I still remember that one day a few years ago when we went out for a lovely family dinner like we do every few weeks. Of course I, being the petulant child that I sometimes am, brought up the topic of matrimony and asked my parents outright why they wanted me to have an arranged marriage. That’s right, I came straight out and asked them. Shocker, right? But I can tell you now that this was the most informative conversation I have ever had with my parents in all my 20-something years of life.

“We just want a happy life for you,” my dad explained to me. I told him that I knew this. Every father dreams of a content life for his children.

“But it’s my life. I’m the one getting married, so I should decide who I marry,” I argued back. As a born and bred Canadian, the whole concept of an arranged marriage was unsettling to me.

What I did not understand was how much my parents truly worried about my future. They were concerned that maybe in my immaturity I would fall in love with the wrong guy, make bad decisions, and do something stupid that I would regret for the rest of my life.

In the South Asian community, marriage is a big deal. It is a sacred pact between man, woman and God that is honoured for a lifetime. Divorce is rare. Once you’re in it, you’re in it for life. In a Hindu marriage, a crucial part of the pact is the parents. A marriage is not just the union of a man and a woman — it is the union of two families. The parents of the couple are just as important as the couple themselves.

Upon realizing this, I understood why my parents would be concerned if I entered into a love marriage where I chose the man I would marry. They were worried that our families would not be compatible. In an arranged marriage, they would be certain that the match would be good for all parties involved. It sounds very much like a contract, doesn’t it? Terms like parties, arrangement and signatures are plentiful. I couldn’t believe that the sanctity of marriage was torn apart by something like a contract, so I delved into my own research.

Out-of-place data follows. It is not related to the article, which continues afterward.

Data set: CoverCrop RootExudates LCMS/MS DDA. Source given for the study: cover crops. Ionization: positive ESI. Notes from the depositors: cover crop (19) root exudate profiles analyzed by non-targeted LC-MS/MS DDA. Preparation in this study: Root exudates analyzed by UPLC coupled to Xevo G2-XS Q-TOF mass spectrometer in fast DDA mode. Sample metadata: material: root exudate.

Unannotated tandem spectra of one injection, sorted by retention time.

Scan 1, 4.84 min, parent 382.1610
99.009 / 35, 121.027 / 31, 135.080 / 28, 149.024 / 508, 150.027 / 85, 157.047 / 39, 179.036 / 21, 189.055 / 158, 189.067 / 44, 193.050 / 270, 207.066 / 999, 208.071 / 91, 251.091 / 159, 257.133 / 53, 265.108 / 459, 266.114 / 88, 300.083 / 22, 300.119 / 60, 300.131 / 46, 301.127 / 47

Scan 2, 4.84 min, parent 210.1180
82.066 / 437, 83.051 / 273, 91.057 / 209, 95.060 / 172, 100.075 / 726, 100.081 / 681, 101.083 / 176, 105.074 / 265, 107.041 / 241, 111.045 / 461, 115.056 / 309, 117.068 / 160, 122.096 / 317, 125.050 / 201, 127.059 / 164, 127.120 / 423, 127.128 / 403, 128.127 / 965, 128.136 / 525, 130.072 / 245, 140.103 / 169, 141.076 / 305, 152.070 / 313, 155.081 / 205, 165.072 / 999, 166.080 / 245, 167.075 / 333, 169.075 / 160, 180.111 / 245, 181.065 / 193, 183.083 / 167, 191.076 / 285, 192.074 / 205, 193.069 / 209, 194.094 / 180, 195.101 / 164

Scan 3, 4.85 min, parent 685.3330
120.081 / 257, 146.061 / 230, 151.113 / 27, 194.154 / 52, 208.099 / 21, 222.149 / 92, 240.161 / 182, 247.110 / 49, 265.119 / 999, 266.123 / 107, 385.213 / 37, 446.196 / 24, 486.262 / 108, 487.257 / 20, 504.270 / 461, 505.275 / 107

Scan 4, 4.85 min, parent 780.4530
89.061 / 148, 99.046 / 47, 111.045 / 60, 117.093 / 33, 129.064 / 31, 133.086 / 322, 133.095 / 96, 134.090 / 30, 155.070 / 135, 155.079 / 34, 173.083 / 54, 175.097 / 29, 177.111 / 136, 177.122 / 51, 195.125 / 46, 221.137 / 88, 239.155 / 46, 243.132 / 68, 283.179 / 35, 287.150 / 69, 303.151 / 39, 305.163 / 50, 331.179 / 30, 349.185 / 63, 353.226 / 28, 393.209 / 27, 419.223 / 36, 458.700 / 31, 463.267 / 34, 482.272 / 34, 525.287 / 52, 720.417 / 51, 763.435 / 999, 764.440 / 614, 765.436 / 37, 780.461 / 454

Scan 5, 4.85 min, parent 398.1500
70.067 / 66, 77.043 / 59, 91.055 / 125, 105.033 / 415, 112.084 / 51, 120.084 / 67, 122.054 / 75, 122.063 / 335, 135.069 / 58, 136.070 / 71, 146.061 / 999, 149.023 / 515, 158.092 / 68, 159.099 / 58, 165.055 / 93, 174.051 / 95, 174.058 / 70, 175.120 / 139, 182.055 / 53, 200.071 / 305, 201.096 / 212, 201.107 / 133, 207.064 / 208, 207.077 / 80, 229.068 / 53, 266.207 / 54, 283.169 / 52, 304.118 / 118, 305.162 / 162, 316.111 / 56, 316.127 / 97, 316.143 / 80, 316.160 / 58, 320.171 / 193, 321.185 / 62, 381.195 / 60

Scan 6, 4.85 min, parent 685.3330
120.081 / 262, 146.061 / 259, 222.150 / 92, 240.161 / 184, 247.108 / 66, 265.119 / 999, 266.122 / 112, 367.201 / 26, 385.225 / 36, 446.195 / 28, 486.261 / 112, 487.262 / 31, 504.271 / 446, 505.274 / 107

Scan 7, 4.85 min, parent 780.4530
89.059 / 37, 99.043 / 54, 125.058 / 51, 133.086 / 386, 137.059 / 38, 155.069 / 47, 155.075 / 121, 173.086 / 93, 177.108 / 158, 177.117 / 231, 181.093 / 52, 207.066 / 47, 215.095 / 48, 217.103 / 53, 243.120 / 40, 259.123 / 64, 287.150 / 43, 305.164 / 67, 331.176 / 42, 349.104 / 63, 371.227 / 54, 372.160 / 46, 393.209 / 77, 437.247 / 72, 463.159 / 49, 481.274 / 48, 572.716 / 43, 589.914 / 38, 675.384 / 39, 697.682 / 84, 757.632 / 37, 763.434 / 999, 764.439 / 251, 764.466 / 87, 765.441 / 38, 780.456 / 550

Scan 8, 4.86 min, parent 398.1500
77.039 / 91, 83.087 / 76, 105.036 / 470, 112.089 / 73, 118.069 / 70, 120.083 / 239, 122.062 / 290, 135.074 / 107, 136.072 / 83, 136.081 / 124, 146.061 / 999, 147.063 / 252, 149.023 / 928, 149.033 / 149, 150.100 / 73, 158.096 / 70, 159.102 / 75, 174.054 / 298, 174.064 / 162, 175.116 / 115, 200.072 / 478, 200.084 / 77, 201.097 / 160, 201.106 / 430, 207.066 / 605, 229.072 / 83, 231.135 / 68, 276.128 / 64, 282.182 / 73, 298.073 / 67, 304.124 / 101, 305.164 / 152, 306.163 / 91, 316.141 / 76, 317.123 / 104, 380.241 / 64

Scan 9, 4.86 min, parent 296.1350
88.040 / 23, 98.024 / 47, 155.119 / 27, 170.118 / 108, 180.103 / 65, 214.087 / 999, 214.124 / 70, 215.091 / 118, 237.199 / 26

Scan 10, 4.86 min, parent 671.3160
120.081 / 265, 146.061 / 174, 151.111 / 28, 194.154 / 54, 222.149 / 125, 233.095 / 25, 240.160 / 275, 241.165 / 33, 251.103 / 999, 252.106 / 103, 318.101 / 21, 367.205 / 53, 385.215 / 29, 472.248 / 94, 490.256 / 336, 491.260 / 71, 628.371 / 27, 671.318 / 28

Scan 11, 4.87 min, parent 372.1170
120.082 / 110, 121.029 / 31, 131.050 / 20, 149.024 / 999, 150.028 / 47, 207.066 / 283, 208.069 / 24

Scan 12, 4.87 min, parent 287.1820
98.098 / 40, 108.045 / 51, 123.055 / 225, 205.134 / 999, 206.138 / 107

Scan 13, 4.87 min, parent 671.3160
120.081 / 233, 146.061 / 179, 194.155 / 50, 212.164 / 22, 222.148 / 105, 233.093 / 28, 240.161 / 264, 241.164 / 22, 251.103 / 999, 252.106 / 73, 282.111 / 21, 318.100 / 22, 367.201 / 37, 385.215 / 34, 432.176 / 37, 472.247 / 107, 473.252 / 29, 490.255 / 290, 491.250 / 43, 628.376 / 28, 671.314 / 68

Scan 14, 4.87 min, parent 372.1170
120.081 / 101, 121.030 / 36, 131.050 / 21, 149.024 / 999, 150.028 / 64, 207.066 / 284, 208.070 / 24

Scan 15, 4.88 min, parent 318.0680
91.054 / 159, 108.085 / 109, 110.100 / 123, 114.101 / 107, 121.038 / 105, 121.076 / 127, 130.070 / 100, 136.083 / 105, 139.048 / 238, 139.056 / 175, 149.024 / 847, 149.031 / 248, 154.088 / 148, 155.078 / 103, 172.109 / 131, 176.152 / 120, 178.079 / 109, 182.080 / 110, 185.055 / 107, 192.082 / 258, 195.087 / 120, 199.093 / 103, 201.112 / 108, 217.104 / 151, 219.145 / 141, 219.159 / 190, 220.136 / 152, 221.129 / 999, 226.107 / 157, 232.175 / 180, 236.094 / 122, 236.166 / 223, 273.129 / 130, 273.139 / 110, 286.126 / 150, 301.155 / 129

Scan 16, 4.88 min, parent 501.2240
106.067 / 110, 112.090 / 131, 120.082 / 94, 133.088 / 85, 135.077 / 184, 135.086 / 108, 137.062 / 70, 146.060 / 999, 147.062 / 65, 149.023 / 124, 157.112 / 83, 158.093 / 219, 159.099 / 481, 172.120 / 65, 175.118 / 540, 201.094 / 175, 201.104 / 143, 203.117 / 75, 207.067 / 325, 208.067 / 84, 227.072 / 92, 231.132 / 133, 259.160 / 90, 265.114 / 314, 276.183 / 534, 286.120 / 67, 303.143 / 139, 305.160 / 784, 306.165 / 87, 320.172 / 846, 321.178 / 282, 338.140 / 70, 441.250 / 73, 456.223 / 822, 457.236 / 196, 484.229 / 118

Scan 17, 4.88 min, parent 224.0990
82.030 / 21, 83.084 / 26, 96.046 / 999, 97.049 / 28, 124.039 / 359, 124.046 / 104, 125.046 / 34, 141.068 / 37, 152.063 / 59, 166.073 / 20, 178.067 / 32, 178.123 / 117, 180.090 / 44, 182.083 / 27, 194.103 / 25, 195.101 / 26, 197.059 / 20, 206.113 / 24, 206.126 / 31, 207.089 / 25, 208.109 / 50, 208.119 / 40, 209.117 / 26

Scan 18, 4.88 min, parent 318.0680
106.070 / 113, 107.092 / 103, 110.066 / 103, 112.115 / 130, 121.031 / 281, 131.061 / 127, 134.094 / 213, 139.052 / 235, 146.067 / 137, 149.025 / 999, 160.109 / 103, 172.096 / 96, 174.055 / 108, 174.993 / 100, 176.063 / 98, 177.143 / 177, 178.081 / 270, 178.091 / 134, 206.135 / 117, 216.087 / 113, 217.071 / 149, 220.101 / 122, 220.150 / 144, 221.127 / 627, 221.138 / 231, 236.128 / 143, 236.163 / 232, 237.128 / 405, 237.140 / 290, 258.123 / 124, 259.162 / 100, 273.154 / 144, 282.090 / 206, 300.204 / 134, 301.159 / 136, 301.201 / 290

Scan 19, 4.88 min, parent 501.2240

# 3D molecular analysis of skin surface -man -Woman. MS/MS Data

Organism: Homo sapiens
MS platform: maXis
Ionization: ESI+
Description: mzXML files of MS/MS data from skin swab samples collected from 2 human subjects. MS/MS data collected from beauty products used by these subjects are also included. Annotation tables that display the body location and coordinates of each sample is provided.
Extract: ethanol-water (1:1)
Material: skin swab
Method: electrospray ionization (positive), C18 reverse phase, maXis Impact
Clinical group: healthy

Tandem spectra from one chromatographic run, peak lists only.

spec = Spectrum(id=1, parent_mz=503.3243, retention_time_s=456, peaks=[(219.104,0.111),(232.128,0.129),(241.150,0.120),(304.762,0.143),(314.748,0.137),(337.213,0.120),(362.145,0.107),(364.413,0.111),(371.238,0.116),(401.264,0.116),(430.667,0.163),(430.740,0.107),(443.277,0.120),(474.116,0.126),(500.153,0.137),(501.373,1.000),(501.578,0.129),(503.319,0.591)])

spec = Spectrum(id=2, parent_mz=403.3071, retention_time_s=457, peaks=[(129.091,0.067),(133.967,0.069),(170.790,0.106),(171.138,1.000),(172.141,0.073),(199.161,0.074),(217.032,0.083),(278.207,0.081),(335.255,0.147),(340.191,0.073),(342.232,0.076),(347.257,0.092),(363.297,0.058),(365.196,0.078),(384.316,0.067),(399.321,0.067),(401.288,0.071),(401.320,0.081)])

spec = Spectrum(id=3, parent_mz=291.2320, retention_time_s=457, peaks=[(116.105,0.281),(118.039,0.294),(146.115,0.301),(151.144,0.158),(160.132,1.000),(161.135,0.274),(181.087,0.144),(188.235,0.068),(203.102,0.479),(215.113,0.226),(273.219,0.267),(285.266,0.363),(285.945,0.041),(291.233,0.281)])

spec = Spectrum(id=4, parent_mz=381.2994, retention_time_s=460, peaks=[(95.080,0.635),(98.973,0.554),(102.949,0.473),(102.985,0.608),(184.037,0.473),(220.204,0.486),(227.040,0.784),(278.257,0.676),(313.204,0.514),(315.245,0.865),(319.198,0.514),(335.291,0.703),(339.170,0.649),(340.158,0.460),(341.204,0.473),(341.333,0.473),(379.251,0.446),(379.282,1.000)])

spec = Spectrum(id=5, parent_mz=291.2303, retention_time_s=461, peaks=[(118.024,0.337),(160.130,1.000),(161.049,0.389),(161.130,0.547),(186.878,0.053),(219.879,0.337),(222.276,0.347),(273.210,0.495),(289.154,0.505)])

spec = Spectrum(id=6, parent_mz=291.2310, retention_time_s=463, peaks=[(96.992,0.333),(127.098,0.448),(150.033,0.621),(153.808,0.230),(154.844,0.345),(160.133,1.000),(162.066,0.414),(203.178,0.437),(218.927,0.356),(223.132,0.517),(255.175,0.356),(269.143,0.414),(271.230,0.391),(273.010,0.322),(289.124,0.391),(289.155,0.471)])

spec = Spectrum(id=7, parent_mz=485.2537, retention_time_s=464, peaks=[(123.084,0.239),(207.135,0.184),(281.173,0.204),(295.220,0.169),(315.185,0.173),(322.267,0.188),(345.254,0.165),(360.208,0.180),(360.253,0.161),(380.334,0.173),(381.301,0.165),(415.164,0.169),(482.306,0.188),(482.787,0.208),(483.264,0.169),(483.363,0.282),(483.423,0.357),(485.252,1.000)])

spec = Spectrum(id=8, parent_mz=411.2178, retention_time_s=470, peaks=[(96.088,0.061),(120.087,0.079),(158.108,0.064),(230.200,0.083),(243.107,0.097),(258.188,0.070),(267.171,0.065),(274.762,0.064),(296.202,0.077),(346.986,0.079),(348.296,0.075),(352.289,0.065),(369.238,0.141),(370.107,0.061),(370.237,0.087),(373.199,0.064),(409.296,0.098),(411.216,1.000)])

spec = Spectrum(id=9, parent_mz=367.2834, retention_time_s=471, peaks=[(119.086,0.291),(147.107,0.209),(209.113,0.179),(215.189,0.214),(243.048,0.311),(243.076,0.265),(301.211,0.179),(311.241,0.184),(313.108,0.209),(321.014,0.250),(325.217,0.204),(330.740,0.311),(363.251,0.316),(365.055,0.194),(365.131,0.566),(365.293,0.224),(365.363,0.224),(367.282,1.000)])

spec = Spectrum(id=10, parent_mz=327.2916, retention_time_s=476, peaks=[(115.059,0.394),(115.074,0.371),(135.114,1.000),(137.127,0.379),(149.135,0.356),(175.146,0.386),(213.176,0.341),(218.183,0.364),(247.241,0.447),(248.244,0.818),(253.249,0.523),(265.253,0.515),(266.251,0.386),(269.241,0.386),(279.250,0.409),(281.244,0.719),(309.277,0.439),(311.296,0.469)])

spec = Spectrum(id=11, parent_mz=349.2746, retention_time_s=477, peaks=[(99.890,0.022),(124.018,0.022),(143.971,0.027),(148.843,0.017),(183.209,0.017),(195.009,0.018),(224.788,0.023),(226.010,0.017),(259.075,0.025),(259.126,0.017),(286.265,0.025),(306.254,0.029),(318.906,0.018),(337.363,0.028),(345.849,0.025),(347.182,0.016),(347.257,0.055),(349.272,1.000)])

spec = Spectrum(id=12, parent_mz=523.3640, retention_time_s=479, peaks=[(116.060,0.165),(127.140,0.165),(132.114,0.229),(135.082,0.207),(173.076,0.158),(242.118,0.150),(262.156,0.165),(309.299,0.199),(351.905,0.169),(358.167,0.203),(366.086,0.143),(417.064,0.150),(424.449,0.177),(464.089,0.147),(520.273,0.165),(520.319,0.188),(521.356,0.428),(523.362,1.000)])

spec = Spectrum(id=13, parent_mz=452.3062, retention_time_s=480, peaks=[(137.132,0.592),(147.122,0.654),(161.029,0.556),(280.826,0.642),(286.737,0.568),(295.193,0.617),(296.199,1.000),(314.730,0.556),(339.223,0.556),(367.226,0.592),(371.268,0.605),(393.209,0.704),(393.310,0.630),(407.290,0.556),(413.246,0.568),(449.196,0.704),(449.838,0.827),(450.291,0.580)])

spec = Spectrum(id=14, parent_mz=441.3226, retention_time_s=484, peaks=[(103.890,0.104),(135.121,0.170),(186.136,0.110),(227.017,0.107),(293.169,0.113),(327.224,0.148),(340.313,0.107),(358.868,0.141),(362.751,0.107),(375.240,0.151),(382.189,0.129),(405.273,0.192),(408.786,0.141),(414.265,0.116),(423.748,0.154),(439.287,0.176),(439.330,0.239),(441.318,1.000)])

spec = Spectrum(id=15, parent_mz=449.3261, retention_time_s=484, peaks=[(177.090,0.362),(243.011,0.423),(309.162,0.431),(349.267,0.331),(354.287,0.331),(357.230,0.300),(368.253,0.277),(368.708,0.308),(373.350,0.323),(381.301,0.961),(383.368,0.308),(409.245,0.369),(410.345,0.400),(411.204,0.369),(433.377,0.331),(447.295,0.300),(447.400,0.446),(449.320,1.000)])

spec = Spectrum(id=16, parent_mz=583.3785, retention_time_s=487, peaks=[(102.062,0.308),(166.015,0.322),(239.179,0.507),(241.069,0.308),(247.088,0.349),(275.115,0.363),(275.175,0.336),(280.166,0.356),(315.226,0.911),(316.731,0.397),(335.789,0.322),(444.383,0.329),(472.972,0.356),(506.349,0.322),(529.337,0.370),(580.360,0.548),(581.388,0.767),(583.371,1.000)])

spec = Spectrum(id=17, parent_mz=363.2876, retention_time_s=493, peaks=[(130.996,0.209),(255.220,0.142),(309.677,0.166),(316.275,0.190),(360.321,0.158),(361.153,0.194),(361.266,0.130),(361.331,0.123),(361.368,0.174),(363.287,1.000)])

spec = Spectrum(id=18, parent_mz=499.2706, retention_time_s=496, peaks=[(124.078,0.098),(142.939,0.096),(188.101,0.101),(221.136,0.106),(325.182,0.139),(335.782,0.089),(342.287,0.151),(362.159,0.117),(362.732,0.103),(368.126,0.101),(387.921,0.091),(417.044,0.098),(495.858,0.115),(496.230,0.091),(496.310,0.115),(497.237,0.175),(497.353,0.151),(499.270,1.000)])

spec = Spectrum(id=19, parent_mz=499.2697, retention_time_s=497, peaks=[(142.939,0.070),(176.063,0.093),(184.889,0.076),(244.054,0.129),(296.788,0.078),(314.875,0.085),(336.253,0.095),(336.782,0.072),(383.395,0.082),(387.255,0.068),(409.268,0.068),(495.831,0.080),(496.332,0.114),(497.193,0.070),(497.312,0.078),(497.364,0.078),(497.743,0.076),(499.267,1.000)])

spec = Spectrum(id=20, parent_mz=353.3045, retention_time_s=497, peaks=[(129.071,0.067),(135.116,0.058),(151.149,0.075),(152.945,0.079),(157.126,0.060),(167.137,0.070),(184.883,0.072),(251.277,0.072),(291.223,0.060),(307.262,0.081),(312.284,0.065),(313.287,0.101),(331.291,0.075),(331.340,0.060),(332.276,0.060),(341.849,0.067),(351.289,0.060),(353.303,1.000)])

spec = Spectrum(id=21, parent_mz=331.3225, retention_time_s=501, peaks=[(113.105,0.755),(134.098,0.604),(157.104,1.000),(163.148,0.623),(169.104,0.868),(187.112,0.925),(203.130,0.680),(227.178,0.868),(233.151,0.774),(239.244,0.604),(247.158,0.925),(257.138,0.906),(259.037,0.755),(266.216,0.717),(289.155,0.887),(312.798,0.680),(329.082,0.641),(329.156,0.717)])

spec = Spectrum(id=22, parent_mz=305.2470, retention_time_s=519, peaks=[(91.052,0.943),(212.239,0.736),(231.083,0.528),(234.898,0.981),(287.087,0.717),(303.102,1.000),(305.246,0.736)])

The more I learned about the traditions of my culture, the more I realized that our marriages are both a contract and a sacred journey across lifetimes. In an arranged marriage, couples are matched based on their horoscopes and numerology. When you are born, every single element matters: the date of birth, the time of birth, the direction you were facing when you were born, the position of the planets, which stars were the brightest — every tiny detail was recorded.

This data, after being organized into a chart, is kept with the family as the child grows and becomes a young man or woman ready to tie the knot. Their charts are then compared with others to be matched, and the best one is always a happy and prosperous union. I believe that these matches are the souls of two lovers from past lifetimes to be reunited again. Hinduism believes in reincarnation. So maybe God places us in a certain place at a certain time for us to be able to find our true match again in our current lives.

I thought about the pitfalls of this method. What if the match my parents found for me wasn’t truly my soulmate? What if the man who is truly my other half isn’t from a family that would be compatible with mine? I argued with my parents for a long time before I realized that they were right in their own way. I have made terrible choices before, so what prevents me from making more in the future? Or perhaps a part of me doubts my abilities to find the “right” guy.